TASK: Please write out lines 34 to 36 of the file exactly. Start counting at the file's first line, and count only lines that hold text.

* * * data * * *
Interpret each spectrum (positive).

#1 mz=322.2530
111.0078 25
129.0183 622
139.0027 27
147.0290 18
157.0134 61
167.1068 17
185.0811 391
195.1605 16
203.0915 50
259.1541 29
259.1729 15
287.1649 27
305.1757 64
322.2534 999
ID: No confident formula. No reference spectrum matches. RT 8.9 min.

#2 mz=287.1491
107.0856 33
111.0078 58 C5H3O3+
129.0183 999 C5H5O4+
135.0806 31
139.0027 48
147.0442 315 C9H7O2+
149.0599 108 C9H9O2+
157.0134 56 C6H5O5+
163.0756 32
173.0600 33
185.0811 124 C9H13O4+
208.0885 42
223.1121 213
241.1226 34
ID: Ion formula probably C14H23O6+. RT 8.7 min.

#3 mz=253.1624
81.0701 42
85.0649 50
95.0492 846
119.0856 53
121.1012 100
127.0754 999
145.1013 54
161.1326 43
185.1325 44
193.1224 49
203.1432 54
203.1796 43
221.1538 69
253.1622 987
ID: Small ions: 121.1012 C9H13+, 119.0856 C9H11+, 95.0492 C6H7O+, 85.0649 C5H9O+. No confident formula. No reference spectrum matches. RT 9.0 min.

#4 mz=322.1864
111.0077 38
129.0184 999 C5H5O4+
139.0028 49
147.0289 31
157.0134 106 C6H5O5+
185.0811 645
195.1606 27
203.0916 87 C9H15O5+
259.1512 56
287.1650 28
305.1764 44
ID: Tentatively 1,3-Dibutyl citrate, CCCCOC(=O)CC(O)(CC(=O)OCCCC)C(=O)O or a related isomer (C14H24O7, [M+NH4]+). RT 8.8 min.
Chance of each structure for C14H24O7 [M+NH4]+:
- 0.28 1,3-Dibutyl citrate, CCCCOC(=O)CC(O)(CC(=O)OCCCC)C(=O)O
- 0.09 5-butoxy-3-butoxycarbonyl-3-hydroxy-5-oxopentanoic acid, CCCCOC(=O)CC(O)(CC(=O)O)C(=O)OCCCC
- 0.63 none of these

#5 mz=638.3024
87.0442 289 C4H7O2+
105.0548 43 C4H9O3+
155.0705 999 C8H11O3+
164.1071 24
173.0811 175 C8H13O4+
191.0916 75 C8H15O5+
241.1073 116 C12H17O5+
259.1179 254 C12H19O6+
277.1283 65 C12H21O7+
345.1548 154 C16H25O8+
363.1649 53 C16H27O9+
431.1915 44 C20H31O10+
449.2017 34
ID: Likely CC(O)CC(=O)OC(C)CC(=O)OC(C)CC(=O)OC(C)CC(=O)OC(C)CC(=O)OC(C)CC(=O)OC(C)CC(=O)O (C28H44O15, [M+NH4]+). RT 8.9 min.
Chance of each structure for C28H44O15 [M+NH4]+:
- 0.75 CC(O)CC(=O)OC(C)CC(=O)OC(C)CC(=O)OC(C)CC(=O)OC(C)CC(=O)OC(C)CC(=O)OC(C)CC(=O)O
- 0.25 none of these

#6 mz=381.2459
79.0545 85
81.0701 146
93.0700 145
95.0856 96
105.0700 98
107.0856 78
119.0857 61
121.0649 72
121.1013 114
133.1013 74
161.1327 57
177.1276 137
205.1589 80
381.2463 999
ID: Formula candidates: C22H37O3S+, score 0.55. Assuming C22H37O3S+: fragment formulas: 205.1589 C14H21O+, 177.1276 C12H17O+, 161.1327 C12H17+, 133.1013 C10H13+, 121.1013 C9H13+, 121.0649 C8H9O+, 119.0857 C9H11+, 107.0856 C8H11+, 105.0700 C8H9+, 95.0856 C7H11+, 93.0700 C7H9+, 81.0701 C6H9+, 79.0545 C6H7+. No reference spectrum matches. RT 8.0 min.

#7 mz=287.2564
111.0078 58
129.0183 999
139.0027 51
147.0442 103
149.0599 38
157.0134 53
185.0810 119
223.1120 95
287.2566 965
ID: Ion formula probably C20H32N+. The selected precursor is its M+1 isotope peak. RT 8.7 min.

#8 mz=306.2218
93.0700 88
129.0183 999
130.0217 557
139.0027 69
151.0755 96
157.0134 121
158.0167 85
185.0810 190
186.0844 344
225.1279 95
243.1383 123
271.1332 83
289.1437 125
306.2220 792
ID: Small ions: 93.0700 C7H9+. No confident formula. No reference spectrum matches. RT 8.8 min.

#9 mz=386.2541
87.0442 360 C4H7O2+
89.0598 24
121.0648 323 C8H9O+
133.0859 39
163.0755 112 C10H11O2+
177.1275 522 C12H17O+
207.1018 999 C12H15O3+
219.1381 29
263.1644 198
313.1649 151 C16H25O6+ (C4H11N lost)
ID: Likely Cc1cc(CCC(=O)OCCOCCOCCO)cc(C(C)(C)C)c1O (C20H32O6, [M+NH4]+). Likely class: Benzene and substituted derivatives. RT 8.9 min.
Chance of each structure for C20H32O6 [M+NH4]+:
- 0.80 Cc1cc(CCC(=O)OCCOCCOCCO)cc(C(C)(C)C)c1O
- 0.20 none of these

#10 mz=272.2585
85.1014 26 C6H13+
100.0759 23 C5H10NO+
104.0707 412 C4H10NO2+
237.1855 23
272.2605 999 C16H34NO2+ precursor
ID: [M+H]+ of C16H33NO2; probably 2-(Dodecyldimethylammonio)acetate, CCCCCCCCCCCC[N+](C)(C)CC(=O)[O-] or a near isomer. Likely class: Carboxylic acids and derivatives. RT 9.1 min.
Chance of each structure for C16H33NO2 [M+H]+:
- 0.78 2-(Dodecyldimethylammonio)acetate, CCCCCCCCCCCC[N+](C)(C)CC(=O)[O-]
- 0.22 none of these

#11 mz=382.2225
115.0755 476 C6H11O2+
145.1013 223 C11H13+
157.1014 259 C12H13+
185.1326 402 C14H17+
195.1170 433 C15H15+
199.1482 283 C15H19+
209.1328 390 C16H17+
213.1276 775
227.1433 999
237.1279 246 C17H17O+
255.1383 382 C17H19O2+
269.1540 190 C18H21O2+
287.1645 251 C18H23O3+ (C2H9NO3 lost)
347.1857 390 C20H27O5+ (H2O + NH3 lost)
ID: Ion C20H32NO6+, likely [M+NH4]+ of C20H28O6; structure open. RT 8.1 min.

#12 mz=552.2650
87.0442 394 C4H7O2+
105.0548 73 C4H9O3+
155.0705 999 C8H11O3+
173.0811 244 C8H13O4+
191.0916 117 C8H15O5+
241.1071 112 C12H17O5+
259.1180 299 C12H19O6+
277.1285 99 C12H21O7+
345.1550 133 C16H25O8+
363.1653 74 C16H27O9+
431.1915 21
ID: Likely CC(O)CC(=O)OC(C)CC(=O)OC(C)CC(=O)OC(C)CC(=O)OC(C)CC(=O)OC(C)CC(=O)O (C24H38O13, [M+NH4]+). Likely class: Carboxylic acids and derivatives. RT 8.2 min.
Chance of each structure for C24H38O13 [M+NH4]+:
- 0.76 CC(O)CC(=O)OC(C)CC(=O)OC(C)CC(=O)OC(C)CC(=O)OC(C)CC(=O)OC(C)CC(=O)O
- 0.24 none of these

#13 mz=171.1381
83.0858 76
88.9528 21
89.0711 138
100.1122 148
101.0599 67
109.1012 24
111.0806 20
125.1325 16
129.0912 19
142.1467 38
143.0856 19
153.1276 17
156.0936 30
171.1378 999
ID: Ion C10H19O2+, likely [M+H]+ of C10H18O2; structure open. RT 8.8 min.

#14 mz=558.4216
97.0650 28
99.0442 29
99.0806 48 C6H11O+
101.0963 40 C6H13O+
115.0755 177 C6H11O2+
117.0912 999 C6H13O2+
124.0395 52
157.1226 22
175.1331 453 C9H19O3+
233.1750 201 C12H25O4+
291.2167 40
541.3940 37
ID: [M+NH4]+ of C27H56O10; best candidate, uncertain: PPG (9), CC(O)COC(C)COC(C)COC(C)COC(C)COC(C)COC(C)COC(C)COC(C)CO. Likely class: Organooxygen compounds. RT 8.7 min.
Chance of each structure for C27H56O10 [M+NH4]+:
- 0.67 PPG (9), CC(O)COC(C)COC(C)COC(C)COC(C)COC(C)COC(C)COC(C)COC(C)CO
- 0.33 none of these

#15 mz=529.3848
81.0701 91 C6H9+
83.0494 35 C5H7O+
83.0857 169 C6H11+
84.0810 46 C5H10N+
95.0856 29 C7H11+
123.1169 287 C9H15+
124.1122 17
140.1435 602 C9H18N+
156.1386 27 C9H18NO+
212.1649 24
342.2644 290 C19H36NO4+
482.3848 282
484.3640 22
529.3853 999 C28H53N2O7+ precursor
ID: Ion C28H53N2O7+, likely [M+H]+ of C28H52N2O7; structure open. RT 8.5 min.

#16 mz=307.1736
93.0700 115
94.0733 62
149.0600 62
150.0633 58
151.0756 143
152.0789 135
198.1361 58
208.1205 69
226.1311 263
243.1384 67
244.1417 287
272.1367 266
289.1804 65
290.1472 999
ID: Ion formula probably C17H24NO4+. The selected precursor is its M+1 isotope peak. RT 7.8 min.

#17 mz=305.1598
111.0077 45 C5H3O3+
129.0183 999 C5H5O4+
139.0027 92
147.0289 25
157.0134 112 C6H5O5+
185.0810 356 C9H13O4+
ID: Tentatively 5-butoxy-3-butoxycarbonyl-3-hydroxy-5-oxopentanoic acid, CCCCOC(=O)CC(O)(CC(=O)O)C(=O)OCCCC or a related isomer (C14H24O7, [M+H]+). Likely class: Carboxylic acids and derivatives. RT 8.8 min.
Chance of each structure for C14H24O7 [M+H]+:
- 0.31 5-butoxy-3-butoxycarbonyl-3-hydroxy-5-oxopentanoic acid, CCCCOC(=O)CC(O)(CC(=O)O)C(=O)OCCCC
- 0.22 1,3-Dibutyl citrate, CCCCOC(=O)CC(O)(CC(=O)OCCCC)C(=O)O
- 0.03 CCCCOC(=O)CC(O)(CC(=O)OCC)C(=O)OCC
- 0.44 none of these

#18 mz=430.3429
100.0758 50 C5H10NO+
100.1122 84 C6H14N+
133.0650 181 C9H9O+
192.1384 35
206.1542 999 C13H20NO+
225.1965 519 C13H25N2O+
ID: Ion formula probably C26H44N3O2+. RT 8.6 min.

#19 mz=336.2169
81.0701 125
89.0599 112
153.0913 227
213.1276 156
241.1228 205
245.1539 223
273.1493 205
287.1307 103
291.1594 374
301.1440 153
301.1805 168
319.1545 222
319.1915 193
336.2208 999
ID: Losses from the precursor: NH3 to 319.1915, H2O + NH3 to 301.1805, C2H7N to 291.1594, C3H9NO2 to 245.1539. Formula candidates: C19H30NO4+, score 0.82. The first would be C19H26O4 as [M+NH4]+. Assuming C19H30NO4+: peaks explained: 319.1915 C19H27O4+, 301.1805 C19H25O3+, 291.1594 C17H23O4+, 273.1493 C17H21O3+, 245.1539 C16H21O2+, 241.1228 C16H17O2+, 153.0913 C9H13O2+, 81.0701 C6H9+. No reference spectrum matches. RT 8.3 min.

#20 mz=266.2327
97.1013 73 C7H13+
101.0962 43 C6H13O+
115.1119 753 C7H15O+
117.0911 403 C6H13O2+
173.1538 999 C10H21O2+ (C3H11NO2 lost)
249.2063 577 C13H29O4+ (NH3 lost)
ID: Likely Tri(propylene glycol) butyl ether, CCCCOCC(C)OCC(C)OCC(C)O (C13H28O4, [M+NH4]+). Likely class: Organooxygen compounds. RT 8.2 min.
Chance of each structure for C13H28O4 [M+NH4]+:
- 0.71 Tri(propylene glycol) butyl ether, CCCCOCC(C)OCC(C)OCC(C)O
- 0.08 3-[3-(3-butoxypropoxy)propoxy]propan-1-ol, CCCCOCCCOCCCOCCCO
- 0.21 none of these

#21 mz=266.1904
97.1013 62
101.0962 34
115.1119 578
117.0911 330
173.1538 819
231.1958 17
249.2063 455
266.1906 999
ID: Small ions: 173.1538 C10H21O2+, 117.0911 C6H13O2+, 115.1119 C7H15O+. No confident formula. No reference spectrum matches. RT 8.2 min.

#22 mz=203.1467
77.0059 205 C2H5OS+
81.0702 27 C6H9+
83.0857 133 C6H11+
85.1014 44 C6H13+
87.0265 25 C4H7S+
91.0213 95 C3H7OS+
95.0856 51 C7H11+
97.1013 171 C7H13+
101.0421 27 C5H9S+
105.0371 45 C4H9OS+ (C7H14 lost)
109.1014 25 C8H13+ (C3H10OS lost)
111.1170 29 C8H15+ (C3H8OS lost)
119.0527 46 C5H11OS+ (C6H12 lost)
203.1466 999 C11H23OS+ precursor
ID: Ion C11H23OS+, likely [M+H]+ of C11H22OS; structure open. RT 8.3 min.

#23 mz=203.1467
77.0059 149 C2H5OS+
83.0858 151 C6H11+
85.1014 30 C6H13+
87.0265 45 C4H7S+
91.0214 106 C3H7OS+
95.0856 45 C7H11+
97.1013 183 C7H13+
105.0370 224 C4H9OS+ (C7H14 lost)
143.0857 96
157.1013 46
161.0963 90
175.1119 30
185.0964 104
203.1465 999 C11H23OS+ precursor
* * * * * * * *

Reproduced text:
#3 mz=253.1624
81.0701 42
85.0649 50